Telehealth, although a relatively newer concept pre-COVID-19 pandemic, is here to stay in a post-pandemic healthcare system. There are many benefits to having access to telehealth, especially for those with chronic health conditions that require frequent medical appointments. Chronic kidney disease, like many other chronic conditions, requires visits with specialists, primary care providers, therapists and more. Keeping up with appointment schedules while managing sick days and chronic side effects can become overwhelming and costly. Having the opportunity to meet with select healthcare providers via phone or video can help manage stress levels and allow for more rest and recovery as needed. 


Technological advancements today provide an opportunity to visit our healthcare providers from the comfort of our own home, which is especially favorable when feeling too ill or potentially contagious. Being able to connect for our health care appointments at home via phone, chat or video saves time, transportation money, and even environmental emissions. We can receive advice, medical diagnoses and even various therapies via telehealth. For those who are immunocompromised, visiting with their healthcare providers and specialists via video provides another advantage to staying safe.


Although we are not at the stage of being able to draw blood or have full examinations via telehealth, the tools we have in place are most helpful when they work correctly. Technological errors or “tech issues” can be frustrating, especially when trying to have a conversation about an important health matter. Combining tech jargon with medical jargon can present challenges to communication, so setting yourself up for success is key:  


First, make sure your devices are fully charged. Whether using a smartphone, home phone, tablet or personal computer, have a power source and connecting cables available if needed and set up in an area with the best connectivity.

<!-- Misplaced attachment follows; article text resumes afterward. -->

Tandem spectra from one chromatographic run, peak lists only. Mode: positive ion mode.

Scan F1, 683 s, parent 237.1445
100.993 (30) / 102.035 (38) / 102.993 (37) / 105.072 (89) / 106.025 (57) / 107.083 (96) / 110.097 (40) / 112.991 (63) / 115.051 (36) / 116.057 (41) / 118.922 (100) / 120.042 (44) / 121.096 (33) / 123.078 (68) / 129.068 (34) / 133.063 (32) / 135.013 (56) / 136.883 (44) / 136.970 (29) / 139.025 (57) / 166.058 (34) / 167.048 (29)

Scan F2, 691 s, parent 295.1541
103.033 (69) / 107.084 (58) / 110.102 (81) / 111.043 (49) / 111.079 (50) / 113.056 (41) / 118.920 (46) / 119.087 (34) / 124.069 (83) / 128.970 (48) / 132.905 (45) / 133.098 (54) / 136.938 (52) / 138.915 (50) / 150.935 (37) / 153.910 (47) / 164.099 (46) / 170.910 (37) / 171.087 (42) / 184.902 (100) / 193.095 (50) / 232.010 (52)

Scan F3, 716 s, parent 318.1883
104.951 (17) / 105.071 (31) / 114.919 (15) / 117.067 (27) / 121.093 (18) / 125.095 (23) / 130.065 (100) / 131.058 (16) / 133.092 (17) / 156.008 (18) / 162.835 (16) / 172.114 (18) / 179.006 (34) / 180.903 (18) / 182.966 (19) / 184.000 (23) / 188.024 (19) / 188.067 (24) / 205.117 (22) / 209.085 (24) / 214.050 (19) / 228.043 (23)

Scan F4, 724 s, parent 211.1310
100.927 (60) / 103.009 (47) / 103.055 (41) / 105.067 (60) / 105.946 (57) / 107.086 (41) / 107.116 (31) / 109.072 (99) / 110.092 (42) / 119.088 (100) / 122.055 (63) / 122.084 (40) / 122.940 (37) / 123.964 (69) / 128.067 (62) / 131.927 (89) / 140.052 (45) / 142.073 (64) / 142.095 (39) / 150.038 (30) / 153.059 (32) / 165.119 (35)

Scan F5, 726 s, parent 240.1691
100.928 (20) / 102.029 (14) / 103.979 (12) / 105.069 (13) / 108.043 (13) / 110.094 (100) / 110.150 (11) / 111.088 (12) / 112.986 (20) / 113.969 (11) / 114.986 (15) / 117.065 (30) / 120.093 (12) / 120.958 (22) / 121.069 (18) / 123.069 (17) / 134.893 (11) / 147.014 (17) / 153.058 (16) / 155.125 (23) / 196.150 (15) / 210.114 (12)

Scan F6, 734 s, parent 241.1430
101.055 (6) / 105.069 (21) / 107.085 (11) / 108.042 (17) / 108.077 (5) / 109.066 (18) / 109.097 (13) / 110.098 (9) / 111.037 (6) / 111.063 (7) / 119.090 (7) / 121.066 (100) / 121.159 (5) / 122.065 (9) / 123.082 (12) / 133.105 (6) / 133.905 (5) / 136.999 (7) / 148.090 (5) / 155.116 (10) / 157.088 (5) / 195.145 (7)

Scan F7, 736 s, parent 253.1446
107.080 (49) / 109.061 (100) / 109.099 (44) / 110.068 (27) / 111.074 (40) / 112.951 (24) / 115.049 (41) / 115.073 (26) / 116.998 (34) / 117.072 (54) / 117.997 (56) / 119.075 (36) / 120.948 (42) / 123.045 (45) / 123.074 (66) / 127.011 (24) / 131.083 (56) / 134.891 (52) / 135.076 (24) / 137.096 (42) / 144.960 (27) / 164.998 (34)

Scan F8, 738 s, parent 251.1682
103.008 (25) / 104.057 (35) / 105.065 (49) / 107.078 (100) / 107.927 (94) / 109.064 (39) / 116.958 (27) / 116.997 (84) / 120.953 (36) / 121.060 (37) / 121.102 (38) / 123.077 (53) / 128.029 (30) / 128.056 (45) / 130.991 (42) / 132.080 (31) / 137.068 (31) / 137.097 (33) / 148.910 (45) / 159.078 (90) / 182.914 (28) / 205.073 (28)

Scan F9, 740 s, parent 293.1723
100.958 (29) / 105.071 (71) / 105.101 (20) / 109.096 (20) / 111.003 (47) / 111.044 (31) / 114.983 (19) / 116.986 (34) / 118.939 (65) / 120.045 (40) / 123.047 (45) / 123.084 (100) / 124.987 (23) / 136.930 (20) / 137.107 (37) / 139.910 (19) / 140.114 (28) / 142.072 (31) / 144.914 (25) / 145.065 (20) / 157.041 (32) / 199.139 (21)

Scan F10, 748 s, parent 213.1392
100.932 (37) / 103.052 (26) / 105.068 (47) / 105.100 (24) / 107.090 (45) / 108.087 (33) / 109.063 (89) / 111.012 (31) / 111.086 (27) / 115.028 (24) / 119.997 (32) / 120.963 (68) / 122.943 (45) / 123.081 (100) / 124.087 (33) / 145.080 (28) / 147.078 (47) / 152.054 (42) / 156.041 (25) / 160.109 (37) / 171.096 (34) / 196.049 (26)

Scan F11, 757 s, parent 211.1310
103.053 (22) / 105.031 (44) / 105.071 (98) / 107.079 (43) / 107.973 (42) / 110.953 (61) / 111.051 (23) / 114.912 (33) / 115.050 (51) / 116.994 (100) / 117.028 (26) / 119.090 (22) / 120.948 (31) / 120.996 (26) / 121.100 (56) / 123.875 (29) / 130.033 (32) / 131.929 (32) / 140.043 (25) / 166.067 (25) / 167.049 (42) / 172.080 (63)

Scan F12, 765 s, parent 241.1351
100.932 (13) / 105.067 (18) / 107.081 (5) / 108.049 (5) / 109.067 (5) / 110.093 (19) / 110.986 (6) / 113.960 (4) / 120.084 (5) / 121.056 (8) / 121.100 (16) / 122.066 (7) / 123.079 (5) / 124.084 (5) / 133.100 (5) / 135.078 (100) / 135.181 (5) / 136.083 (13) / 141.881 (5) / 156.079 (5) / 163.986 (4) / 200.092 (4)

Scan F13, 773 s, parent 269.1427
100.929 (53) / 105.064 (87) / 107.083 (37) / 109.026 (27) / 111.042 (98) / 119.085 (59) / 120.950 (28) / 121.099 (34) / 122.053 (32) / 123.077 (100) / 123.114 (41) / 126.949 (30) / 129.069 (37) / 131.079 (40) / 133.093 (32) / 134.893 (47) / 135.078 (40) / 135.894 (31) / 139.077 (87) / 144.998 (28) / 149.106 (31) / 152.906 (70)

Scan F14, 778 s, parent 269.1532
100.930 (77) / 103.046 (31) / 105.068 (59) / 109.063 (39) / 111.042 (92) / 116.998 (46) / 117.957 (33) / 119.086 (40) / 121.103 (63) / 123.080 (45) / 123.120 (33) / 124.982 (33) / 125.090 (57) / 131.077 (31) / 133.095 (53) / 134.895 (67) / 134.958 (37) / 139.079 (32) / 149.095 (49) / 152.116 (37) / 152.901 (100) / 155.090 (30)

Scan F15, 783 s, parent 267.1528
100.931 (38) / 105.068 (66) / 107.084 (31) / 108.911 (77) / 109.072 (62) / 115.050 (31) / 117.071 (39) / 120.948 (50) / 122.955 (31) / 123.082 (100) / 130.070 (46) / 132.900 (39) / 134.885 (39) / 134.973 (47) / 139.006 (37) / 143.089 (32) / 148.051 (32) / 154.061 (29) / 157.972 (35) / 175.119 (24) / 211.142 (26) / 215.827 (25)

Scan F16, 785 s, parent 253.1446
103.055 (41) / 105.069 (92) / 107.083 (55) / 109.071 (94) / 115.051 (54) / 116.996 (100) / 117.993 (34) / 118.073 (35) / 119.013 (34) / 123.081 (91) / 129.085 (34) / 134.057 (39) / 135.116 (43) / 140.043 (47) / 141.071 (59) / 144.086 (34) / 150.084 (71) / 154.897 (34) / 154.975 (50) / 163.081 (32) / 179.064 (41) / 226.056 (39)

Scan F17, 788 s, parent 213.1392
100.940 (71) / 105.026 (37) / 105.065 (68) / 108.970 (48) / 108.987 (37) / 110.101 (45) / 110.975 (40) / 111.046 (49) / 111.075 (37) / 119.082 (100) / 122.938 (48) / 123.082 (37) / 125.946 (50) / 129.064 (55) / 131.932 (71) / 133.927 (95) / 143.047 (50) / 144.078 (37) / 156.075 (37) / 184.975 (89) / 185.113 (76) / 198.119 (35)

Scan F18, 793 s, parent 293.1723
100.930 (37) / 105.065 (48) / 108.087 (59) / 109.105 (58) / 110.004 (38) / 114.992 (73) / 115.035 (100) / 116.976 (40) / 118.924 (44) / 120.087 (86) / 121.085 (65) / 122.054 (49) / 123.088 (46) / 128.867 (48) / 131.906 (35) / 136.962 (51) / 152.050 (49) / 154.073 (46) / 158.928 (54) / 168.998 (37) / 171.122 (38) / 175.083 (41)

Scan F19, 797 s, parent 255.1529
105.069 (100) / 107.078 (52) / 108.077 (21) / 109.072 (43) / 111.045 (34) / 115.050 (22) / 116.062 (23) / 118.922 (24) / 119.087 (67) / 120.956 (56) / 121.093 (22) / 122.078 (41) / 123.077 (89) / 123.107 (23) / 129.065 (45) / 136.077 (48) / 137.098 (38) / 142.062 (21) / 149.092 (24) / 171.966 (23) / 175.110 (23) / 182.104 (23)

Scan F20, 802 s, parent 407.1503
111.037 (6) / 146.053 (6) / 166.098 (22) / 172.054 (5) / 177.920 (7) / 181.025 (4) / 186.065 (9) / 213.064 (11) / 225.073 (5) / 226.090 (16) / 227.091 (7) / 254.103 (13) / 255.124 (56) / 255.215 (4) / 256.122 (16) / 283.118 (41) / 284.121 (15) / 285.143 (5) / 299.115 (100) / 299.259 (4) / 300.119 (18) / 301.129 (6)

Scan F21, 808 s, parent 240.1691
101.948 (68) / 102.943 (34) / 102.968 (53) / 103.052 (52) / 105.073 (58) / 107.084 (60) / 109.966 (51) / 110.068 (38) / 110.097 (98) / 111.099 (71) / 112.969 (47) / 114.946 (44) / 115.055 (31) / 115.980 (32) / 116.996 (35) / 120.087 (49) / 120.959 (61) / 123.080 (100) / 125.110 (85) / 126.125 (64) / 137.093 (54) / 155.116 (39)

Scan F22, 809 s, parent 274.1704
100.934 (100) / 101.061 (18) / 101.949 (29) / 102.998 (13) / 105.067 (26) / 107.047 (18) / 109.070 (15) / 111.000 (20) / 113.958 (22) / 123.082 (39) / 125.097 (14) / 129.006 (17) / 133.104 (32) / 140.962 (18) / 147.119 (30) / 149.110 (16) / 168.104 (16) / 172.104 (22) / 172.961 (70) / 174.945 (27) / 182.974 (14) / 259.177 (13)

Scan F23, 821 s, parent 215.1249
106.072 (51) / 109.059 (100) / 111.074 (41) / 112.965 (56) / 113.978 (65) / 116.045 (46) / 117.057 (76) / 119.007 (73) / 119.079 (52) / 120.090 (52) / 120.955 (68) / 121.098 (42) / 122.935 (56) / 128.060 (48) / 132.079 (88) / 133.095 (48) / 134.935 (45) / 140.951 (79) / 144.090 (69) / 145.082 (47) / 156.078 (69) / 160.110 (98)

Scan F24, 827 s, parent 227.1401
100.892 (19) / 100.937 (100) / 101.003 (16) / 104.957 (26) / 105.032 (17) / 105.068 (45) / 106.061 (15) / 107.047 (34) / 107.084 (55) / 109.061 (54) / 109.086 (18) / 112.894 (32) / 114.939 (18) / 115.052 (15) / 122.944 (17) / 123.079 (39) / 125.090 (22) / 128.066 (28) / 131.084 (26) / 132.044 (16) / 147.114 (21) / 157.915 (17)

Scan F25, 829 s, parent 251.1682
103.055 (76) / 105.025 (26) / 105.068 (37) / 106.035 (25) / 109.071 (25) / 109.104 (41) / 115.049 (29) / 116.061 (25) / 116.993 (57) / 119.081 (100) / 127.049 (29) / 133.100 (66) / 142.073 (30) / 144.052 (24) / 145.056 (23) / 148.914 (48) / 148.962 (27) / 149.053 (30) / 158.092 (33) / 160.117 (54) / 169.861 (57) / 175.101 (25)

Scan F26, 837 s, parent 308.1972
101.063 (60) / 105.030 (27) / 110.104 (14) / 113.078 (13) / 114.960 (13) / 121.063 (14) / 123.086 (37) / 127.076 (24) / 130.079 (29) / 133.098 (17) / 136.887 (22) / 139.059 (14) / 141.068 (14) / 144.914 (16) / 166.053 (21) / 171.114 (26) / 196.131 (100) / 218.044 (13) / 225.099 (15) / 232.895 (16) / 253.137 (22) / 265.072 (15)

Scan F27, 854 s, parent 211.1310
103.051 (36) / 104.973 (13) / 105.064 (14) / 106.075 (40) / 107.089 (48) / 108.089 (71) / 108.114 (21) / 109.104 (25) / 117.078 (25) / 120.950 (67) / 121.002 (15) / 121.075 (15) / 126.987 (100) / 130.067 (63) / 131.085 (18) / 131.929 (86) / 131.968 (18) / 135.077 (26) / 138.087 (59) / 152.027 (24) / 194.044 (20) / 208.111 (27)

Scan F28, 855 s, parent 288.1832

Next, most video programs have an option to “test” audio and video. Take a few minutes to test the video, speakers and microphone to ensure that each component is working properly. 


Additionally, do not be ashamed about having to troubleshoot. If you are having trouble with your device, start with a simple search-engine website or video site tutorial. You may just learn a thing or two!


Let us take a look at additional ways to make the most out of a telehealth visit as a patient living with chronic kidney disease:

  • Have a list of questions prepared ahead of time and written down just as you might for an in-person visit. Also, keep a pen and paper accessible for taking notes or asking the provider to spell out/review any medical terminology or instructions that you may normally receive on a written prescription or visit summary when going to the clinic office.
  • Locate a copy of your most recent kidney labs and biometric data for the visit. Be prepared with the date and levels of your eGFR (estimated glomular filtration rate), blood pressure, uacr (urine albumin-creatinine ratio) as well as sodium, potassium and phosphate/phosphorus levels. Aim to keep records of these markers as well as your weight in a folder or notebook for easy reference.
  • For patients on in-home dialysis, aim to have your telehealth visits with your dialysis equipment close by so that you can provide any details about the settings on the equipment or troubleshoot adjustments as needed with your clinician. 

The nature of CKD care makes it particularly conducive to being managed through telehealth given that medical history, review of routine labs and counseling can all be conducted virtually. The main hurdle is the lack of a physical exam, so finding the appropriate balance between telehealth visits and in-person visits is key.


Be prepared in advance for your telehealth visits to avoid the stress that may accompany a traditional in-person clinic visit and relish in the fact that you do not need to fight traffic or sit in the waiting room!